In time I hope to draw some of them from life, when they will have gotten used to me, when nothing separates us but the empty air. But I get ahead of myself. You don’t count your squirrels before you’ve hunted and tamed them.
Here’s one of the models, himself.
Who knows what’s reflected in his beautiful eye? Look closely and you might see me!
Let’s say you don’t know what to do. What if you had to survey all the stuff of your life just to find out what it was that mattered? You catalog your stuff — your mental furniture — one thing at a time. You reexamine each still life object, or your garden at various times of day, you look at your own hands with new questionings, you carefully study the jar of rocks on the window ledge, your creamer, your house, even your weather.
We’re not talking about casual glances here. What if each thing needed really careful scrutinizing? What if your being an artist depended upon it!
Perhaps this is beginning to sound scary. (I don’t wish to frighten anyone.) Let’s walk this back. We’re not urging millions of drawings on anyone. And anyway to catalog your world could be wonderful.
I am merely suggesting that if you did need to revisit all the reasons, to retake your bearings, that you would just have to do it. And you’d start from scratch. You have to start somewhere. Anywhere.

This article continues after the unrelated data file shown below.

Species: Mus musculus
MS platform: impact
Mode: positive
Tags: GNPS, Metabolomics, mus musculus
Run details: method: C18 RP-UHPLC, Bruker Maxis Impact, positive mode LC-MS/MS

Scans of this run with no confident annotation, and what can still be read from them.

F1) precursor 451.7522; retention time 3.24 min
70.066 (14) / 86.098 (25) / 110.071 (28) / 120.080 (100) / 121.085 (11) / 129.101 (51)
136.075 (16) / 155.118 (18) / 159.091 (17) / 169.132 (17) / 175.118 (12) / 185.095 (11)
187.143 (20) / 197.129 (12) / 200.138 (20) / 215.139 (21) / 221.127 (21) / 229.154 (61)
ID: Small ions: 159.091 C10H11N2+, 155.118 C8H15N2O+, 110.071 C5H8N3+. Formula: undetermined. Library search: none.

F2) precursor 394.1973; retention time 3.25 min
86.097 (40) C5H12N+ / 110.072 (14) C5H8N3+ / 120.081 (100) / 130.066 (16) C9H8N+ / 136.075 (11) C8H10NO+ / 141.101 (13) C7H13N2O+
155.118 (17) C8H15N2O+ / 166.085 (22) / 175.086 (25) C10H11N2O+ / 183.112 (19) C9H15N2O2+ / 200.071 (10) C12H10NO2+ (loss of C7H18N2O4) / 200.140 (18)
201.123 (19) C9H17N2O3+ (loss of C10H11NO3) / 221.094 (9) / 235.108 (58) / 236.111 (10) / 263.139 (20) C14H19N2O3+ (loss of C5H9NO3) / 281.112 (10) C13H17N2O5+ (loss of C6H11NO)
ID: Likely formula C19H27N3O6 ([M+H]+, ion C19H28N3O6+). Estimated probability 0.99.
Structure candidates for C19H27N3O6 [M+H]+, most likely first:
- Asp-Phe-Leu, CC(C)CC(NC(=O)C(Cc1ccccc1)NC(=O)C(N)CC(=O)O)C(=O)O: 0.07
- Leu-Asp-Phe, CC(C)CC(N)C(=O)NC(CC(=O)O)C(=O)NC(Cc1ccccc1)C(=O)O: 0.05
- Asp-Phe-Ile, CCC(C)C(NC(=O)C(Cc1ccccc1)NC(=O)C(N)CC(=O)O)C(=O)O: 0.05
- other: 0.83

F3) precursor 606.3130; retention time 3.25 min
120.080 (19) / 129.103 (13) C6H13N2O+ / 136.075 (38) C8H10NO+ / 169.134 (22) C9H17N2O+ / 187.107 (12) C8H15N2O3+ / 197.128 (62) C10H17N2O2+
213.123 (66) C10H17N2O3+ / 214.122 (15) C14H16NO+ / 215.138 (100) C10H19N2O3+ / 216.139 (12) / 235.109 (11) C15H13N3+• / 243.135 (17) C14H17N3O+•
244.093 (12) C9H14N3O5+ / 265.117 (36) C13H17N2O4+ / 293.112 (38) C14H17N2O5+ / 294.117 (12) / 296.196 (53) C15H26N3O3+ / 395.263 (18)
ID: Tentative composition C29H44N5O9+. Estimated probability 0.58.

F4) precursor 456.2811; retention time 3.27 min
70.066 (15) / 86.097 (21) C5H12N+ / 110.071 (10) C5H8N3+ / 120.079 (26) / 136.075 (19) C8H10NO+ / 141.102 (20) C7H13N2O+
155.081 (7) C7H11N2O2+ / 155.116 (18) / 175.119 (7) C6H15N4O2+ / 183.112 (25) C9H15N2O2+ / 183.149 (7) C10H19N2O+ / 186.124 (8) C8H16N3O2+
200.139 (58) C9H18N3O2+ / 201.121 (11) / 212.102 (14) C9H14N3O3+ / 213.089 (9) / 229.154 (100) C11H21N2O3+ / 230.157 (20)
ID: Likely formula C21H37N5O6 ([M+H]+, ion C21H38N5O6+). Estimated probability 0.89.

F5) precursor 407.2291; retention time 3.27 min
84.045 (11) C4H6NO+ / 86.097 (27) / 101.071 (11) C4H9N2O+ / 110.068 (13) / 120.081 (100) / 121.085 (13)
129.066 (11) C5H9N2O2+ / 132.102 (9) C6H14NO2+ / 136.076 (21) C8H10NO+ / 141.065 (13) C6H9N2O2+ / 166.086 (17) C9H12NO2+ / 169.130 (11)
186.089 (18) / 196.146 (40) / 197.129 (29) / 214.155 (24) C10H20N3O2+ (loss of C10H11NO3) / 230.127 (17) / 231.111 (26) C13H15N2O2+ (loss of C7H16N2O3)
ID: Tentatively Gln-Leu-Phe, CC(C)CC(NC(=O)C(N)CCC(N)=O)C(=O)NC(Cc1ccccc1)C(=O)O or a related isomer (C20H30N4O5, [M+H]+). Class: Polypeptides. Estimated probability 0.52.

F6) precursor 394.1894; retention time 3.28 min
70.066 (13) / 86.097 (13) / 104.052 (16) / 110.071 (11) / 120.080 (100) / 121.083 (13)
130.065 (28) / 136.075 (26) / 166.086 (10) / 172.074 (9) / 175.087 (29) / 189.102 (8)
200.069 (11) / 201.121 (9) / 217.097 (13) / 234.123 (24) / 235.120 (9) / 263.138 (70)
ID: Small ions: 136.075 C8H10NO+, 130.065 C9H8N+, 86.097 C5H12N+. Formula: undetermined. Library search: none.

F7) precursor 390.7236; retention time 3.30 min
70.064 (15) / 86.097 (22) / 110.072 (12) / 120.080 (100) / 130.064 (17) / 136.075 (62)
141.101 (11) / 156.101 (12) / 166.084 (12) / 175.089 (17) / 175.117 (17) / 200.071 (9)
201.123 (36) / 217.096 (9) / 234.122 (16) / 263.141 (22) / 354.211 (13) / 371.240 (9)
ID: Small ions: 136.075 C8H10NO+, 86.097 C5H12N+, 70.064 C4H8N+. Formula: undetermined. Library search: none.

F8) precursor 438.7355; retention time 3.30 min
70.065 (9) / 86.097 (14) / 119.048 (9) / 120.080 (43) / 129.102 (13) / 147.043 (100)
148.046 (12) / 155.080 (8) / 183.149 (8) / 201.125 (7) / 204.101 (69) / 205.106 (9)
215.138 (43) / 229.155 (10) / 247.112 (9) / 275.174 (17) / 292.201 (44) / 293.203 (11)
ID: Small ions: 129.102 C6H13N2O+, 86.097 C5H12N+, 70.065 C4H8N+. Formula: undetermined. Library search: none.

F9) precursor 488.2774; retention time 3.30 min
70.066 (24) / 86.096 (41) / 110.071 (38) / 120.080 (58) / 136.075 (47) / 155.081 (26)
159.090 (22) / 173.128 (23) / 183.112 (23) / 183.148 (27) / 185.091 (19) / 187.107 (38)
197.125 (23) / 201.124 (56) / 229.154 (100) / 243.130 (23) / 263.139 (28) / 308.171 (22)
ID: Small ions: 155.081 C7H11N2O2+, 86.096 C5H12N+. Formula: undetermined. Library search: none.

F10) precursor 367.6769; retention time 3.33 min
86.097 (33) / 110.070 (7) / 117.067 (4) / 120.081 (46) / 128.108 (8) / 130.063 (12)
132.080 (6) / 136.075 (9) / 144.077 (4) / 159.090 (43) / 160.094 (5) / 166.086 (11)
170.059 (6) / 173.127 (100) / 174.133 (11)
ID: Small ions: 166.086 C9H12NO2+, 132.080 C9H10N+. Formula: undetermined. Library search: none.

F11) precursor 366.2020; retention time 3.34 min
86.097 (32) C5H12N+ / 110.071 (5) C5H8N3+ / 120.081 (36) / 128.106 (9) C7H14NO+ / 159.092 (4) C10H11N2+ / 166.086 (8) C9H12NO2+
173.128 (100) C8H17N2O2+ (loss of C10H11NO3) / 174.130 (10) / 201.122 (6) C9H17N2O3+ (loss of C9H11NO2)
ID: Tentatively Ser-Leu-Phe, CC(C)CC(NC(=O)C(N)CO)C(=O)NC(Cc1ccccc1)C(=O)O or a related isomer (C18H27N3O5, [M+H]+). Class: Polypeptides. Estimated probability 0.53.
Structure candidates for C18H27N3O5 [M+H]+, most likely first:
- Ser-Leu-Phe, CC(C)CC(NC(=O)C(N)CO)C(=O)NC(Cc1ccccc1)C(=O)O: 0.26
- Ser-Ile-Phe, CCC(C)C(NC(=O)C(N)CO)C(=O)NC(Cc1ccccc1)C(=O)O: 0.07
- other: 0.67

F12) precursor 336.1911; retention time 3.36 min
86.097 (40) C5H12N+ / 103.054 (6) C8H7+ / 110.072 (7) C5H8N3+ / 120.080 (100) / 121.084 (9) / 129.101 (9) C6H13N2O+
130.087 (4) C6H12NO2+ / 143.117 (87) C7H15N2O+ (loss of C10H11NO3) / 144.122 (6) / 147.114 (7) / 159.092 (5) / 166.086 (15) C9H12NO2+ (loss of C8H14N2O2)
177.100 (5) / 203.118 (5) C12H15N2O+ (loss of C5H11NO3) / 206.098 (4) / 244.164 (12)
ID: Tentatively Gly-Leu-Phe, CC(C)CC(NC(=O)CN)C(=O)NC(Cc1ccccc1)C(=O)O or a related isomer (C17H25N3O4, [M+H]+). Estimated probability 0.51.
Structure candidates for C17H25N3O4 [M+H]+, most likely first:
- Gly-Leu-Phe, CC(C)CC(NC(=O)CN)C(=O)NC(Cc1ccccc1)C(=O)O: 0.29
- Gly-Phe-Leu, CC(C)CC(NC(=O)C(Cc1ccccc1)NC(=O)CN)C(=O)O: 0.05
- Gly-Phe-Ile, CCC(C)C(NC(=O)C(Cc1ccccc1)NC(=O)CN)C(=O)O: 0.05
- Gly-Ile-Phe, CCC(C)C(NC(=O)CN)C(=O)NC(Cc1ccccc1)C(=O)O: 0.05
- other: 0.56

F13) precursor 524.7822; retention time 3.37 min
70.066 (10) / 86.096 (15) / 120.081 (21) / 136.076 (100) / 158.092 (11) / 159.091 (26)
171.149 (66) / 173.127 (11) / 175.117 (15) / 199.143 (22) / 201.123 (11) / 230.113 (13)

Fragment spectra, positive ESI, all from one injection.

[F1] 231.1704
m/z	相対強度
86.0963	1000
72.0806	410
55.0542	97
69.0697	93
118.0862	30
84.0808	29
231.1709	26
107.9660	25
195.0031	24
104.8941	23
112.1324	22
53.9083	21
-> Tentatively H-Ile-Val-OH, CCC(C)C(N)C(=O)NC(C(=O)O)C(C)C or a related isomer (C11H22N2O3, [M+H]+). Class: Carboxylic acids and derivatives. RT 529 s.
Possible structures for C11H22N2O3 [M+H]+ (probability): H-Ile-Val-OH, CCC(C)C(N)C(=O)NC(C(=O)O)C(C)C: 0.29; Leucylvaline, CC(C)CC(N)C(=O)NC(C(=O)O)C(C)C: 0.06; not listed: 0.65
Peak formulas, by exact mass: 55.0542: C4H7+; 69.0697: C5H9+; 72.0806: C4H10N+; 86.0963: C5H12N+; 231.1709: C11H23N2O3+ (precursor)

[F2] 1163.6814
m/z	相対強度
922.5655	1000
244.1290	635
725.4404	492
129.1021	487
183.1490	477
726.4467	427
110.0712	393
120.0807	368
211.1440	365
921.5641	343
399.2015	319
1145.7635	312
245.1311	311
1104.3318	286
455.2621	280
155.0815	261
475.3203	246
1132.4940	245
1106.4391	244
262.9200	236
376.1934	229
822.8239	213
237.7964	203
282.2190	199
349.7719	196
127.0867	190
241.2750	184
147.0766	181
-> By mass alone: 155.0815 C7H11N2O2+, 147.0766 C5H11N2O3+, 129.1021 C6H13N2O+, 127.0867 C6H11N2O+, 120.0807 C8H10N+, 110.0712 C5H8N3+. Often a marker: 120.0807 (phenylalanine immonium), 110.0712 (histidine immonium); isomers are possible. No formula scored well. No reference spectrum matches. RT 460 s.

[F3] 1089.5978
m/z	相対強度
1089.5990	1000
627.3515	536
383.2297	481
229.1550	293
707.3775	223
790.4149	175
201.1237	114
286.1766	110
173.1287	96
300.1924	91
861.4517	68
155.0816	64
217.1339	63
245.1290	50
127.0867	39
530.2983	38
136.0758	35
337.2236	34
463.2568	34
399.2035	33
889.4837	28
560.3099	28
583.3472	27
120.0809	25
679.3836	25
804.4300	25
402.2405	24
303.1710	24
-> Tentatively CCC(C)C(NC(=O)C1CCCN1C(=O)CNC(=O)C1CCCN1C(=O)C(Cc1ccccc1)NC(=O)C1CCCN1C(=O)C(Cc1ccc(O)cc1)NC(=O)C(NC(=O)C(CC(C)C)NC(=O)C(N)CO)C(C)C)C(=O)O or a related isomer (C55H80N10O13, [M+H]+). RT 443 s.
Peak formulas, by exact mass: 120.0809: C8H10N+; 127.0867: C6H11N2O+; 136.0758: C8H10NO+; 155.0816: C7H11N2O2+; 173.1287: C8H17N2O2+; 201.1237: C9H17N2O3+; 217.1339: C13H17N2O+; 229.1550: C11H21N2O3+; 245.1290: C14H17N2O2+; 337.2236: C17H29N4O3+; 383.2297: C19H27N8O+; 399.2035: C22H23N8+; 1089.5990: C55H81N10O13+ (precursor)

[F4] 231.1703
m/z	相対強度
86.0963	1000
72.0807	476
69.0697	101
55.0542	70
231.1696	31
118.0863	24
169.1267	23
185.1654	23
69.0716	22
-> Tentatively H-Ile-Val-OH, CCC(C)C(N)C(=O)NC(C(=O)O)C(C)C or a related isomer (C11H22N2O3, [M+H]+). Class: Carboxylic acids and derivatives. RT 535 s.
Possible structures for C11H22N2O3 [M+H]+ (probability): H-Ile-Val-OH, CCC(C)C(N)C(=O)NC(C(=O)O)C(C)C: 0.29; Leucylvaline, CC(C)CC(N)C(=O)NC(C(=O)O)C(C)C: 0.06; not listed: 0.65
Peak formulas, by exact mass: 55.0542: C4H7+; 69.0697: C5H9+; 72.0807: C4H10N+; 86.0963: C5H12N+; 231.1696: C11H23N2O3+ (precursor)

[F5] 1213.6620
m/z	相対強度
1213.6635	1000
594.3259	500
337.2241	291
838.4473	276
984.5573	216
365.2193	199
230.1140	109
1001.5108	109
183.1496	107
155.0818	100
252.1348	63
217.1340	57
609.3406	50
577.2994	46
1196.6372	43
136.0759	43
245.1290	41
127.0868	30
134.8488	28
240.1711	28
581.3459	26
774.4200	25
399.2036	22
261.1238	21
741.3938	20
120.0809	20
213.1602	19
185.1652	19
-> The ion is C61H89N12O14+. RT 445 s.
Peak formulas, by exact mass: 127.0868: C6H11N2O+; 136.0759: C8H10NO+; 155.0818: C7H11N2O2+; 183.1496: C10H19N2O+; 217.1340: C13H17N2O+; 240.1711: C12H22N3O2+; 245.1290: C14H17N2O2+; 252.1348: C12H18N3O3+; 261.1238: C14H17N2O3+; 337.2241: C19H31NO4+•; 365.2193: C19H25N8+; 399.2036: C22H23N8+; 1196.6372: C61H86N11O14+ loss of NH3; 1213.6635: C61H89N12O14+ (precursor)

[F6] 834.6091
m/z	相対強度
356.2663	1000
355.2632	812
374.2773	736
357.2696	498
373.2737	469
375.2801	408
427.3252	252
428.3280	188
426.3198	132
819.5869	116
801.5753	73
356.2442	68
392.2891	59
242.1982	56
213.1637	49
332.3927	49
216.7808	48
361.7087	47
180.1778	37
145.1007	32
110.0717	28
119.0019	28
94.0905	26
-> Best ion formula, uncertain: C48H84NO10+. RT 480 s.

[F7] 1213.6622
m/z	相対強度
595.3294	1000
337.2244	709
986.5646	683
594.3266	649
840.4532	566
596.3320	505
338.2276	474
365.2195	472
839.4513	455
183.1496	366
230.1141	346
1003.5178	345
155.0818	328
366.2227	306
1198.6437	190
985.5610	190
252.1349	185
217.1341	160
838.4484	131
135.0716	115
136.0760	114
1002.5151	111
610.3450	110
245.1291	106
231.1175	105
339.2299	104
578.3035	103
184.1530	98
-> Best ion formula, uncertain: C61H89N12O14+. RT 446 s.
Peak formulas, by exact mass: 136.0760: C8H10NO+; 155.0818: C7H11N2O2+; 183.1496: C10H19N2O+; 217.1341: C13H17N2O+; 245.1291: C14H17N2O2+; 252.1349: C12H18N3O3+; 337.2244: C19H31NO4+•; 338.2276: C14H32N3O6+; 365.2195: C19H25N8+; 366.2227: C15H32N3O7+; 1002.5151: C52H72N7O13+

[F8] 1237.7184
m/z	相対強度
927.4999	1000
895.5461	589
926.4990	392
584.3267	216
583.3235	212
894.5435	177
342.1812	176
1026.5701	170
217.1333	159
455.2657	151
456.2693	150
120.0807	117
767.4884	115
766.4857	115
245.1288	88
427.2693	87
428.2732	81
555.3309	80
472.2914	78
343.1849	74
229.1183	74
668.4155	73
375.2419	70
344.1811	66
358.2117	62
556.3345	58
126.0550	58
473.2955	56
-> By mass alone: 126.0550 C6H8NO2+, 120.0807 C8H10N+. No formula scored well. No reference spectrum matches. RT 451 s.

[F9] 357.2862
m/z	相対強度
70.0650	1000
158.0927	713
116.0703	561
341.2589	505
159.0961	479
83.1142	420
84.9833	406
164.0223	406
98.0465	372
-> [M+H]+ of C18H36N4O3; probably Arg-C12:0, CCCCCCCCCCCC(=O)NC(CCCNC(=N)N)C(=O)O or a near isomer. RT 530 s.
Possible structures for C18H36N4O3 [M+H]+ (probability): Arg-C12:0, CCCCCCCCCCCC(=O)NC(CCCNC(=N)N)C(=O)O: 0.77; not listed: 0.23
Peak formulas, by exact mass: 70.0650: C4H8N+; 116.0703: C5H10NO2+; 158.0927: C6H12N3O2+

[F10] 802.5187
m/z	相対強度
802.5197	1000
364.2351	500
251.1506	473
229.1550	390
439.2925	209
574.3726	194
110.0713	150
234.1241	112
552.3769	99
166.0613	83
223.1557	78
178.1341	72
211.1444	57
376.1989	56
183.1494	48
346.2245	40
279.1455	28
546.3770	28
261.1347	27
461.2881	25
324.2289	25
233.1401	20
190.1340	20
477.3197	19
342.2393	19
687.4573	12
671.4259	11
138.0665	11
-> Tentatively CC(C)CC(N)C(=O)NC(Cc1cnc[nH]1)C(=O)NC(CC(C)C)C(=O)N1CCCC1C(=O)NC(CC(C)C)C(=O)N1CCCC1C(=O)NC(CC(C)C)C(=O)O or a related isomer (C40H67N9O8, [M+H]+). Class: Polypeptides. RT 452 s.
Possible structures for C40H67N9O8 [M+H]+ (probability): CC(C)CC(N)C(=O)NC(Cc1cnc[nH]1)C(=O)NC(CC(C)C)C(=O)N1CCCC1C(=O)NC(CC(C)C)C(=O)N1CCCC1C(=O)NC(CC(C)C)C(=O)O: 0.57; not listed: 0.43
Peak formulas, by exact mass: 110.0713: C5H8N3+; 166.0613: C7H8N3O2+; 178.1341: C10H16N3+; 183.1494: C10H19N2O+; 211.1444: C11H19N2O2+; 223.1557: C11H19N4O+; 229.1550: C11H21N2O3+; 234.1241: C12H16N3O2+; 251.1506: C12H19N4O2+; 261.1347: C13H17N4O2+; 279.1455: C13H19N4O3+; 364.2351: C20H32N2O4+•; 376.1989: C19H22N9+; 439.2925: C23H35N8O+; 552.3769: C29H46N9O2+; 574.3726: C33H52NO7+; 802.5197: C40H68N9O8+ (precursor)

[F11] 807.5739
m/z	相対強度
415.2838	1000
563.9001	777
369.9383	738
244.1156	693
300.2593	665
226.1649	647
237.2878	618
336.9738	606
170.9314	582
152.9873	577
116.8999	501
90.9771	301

That first decision — I bet it would be interesting — wouldn’t that gesture take on a whole new meaning?
The white paper between pen lines — if only you were there! — it hums with hidden insects. We play hide and seek with spiders. They hide. We find (not meaning to seek). They dash. We shriek!
The rolling hedges hum with cicadas singing. The air fills with vibrations from insect wings.
The intense green of the grass, the intense blue of the sky, the golden sunlight pouring over everything, the heat that lifts in waves from the ground, that makes you fold down onto the ground, makes you sit upon the grass, that stills the hurry and puts you back down onto the earth, the real earth of this moment in time.
The straw hat scatters light over her face, the warm tones of her face glow as she laughs. The child knows how to live in a simple summer day. A child knows what it is for. This just being here now. In joy.